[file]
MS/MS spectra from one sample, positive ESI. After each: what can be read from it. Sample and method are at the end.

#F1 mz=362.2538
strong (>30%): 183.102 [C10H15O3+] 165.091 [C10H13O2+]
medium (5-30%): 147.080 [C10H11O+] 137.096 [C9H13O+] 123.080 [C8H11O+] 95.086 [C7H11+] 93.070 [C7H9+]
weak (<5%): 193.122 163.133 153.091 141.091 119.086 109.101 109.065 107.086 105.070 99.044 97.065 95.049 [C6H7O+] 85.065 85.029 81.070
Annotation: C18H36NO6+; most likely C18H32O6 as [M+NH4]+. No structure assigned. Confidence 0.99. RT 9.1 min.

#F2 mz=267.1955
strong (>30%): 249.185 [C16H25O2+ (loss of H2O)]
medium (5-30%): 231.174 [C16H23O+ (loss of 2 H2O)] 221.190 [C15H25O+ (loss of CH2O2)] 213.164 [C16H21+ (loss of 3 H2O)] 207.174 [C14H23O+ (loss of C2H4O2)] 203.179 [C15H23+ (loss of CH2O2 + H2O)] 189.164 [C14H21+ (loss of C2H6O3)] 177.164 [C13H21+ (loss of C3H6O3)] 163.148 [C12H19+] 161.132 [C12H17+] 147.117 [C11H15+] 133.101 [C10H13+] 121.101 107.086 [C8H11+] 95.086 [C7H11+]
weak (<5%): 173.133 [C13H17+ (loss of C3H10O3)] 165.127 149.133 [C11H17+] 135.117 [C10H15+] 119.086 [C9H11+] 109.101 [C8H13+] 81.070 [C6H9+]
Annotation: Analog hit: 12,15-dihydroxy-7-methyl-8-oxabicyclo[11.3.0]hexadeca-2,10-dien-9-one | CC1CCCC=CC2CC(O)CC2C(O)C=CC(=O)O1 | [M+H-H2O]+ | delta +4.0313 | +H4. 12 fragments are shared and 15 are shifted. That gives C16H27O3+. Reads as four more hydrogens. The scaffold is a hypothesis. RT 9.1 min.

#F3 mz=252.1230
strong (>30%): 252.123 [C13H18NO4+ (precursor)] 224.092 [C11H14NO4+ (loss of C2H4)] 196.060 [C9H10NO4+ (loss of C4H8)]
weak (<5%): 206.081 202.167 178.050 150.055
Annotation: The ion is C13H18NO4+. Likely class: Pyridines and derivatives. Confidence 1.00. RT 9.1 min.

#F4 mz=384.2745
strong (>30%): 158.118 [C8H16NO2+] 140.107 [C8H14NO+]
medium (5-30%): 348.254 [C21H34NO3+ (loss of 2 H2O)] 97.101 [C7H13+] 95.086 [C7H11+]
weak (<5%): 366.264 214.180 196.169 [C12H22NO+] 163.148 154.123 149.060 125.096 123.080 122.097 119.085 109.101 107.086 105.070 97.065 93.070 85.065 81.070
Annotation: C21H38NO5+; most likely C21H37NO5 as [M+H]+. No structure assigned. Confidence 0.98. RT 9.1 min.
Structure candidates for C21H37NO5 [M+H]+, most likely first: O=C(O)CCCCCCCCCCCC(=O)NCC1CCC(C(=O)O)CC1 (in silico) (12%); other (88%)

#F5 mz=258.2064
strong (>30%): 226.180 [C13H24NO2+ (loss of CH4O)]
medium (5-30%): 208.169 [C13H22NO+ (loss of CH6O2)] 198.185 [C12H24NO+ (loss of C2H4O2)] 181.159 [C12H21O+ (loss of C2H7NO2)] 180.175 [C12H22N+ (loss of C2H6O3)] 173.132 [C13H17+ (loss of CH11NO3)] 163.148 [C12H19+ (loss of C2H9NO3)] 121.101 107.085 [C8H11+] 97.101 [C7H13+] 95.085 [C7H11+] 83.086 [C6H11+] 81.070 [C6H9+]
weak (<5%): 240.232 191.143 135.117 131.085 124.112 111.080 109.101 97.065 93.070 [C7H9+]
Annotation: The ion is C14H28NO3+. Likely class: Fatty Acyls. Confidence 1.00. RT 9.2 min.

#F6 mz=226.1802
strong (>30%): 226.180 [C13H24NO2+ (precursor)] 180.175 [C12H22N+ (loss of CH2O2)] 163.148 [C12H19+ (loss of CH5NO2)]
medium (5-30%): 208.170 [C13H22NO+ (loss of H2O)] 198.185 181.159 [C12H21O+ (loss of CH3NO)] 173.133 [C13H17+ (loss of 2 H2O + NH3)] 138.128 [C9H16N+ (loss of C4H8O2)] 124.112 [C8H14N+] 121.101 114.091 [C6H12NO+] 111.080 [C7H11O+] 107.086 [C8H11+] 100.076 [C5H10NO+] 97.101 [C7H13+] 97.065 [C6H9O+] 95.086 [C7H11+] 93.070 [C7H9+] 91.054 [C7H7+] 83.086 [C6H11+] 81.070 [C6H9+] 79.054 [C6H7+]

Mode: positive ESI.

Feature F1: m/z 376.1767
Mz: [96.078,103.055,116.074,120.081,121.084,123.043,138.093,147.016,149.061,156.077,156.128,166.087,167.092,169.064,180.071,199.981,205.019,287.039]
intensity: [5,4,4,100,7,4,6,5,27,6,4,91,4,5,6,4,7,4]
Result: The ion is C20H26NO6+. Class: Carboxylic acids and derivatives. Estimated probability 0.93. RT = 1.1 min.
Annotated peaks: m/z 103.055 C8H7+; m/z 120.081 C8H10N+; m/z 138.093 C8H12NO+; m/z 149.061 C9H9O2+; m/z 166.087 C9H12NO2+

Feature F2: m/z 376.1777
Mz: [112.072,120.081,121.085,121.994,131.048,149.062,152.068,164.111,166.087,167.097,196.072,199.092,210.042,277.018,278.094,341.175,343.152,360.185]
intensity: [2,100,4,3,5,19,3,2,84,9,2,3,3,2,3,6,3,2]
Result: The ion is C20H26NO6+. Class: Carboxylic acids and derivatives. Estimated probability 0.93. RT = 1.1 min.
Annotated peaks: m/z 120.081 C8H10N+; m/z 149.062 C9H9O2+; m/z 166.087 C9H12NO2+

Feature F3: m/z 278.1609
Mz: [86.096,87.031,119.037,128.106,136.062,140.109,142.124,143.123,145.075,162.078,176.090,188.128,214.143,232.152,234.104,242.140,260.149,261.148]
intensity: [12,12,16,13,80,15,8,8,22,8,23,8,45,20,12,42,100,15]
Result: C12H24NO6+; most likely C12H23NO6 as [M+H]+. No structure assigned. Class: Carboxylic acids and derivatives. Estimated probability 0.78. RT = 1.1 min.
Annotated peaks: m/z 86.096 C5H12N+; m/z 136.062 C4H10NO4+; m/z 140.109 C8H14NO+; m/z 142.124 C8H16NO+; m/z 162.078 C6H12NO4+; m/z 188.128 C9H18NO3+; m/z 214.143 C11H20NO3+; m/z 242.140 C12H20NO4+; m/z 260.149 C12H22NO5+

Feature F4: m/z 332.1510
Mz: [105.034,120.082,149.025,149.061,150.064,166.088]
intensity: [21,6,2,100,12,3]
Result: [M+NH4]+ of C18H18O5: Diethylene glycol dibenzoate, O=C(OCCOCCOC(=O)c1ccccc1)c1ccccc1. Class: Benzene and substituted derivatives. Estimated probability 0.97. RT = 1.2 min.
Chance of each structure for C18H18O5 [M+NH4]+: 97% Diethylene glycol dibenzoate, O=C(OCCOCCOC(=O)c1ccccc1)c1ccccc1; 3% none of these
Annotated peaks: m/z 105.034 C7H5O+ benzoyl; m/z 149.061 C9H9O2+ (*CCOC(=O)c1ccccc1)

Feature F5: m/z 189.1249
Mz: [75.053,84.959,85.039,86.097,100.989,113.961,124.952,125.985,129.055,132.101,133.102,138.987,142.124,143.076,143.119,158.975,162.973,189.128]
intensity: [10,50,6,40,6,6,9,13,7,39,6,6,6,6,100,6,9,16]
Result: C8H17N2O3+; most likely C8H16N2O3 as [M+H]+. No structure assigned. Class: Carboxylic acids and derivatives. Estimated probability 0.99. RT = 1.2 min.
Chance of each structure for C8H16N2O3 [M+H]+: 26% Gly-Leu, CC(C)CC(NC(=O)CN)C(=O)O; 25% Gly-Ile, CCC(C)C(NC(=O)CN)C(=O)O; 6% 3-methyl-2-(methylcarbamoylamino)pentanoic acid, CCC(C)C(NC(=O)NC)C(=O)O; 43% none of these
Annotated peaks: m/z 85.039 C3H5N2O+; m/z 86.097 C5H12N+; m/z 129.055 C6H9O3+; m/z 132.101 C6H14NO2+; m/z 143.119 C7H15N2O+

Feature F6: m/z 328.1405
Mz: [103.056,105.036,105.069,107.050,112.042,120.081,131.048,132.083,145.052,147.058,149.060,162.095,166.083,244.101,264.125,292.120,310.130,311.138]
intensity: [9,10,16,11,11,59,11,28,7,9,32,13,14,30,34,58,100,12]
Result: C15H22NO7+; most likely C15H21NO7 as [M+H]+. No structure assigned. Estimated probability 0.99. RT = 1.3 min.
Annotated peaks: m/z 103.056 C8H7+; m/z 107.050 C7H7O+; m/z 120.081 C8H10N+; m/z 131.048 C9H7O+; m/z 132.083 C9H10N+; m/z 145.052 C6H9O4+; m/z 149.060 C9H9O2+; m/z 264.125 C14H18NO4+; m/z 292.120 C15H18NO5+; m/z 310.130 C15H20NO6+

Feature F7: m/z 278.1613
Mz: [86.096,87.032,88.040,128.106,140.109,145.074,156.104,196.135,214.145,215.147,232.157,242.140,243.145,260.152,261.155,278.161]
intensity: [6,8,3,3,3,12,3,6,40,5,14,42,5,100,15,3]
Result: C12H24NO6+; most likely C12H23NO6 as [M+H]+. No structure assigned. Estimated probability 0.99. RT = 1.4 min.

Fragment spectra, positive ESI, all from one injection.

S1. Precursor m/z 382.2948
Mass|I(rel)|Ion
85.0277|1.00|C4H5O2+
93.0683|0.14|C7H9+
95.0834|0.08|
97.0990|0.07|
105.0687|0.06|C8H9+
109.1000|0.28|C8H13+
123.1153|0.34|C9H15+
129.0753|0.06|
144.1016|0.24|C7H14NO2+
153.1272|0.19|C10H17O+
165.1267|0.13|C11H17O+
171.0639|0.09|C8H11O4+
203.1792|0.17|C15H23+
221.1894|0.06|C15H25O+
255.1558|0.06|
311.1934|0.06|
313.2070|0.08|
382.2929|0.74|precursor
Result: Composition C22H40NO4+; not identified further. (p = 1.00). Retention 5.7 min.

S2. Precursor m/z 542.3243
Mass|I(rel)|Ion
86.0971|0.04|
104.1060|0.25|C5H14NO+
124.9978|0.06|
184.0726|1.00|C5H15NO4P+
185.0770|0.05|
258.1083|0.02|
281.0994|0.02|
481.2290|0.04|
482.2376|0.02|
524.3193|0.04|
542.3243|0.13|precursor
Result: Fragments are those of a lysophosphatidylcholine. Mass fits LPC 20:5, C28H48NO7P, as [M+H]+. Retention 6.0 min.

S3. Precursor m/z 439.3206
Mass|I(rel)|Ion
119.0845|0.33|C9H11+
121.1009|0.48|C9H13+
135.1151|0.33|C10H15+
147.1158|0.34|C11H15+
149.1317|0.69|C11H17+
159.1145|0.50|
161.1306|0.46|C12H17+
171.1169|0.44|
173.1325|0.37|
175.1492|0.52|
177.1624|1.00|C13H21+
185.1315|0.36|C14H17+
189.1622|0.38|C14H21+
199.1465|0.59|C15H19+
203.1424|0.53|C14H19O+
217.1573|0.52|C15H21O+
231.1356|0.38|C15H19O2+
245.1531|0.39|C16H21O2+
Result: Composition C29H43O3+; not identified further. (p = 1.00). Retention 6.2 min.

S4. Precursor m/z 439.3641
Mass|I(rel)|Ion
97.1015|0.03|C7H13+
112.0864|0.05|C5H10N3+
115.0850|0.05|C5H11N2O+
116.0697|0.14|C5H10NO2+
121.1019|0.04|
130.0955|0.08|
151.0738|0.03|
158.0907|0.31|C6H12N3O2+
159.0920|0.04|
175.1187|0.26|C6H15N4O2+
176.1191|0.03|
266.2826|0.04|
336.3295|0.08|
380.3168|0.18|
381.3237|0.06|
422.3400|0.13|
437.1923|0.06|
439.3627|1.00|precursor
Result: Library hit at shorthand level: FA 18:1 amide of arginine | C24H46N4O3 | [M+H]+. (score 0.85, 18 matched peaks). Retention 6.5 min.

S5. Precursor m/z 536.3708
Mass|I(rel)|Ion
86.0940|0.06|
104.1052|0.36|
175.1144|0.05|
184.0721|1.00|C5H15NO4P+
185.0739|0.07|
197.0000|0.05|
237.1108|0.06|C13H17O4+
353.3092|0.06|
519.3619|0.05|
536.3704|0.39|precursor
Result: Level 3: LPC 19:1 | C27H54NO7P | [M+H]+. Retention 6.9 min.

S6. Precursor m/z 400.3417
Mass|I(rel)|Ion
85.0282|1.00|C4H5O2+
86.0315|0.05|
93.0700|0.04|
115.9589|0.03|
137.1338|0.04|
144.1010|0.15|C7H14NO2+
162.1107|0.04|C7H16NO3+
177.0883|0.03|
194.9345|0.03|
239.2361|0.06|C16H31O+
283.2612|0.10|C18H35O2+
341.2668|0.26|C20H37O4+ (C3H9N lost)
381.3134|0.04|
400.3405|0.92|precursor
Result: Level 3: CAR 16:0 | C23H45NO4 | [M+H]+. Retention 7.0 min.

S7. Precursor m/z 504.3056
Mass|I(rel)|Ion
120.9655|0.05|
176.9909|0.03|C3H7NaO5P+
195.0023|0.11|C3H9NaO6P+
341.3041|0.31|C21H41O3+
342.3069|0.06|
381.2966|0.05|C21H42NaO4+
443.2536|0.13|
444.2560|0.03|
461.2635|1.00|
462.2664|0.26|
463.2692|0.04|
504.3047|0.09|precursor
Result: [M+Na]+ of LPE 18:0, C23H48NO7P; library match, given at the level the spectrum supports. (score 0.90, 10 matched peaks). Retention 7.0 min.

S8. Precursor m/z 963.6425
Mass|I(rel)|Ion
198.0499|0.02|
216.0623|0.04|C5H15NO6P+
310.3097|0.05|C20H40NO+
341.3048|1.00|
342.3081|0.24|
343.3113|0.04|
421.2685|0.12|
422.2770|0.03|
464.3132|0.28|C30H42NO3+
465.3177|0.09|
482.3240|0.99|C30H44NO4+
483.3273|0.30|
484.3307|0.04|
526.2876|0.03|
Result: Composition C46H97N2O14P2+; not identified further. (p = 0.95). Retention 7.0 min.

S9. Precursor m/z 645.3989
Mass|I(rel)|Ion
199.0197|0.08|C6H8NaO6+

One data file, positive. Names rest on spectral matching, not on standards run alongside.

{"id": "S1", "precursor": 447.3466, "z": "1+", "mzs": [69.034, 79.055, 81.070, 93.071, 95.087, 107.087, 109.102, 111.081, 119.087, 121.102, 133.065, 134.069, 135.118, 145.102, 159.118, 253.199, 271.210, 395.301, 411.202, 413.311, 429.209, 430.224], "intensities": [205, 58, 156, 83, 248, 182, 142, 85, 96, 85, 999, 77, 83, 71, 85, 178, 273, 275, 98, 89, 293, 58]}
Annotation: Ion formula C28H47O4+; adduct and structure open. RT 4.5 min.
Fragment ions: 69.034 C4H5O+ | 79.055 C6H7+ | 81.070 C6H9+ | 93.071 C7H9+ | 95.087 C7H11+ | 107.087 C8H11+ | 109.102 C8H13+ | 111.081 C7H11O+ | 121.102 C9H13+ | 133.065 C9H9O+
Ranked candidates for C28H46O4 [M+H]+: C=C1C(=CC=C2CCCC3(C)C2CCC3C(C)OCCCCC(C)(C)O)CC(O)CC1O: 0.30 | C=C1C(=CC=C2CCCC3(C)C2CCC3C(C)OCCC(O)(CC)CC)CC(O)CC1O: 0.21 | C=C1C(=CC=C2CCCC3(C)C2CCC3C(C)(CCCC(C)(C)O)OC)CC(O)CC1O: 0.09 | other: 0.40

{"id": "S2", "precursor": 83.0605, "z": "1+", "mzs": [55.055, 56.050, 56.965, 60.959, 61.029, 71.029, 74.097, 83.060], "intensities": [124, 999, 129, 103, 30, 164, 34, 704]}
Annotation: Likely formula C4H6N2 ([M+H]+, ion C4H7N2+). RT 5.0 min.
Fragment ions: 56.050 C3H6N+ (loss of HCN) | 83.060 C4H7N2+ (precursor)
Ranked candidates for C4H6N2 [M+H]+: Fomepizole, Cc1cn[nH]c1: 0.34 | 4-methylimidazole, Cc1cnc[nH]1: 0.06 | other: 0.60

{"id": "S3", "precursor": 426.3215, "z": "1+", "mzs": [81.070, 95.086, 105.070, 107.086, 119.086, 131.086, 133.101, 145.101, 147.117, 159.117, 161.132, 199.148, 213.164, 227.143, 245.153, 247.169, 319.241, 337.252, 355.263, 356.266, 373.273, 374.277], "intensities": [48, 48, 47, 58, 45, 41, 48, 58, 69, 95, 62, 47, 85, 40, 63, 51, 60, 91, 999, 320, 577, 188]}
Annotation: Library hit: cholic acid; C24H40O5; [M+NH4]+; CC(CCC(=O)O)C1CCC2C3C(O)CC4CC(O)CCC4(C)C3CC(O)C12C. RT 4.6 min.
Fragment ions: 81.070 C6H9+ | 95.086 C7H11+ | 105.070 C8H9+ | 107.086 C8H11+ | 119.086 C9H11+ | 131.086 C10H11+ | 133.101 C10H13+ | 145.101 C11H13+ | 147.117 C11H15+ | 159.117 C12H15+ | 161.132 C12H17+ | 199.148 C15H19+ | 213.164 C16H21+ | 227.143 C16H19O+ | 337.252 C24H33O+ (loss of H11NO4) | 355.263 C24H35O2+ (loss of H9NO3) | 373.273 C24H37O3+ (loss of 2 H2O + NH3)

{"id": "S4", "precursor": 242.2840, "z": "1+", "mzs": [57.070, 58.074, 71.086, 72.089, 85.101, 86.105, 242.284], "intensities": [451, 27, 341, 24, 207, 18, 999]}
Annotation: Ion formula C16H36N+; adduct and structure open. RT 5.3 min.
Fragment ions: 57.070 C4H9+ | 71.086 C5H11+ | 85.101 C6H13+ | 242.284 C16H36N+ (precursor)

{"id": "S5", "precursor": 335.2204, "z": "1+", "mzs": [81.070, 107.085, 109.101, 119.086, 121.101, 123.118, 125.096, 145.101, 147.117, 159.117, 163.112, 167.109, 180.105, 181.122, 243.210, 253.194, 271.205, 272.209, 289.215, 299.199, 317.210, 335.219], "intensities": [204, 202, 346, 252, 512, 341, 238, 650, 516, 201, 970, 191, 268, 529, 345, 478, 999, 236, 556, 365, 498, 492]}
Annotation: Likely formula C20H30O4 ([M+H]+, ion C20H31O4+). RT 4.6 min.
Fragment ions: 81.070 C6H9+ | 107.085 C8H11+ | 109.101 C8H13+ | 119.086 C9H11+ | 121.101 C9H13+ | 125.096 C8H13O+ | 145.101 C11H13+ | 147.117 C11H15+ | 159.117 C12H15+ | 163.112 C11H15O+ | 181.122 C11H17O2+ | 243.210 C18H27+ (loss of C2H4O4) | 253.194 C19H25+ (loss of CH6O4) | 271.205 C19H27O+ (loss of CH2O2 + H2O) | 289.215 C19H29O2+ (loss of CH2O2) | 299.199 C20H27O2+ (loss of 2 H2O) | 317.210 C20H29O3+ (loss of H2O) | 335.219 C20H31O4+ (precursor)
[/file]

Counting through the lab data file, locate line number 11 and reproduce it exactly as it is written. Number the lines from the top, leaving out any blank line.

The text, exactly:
Annotation: Analog hit: 12,15-dihydroxy-7-methyl-8-oxabicyclo[11.3.0]hexadeca-2,10-dien-9-one | CC1CCCC=CC2CC(O)CC2C(O)C=CC(=O)O1 | [M+H-H2O]+ | delta +4.0313 | +H4. 12 fragments are shared and 15 are shifted. That gives C16H27O3+. Reads as four more hydrogens. The scaffold is a hypothesis. RT 9.1 min.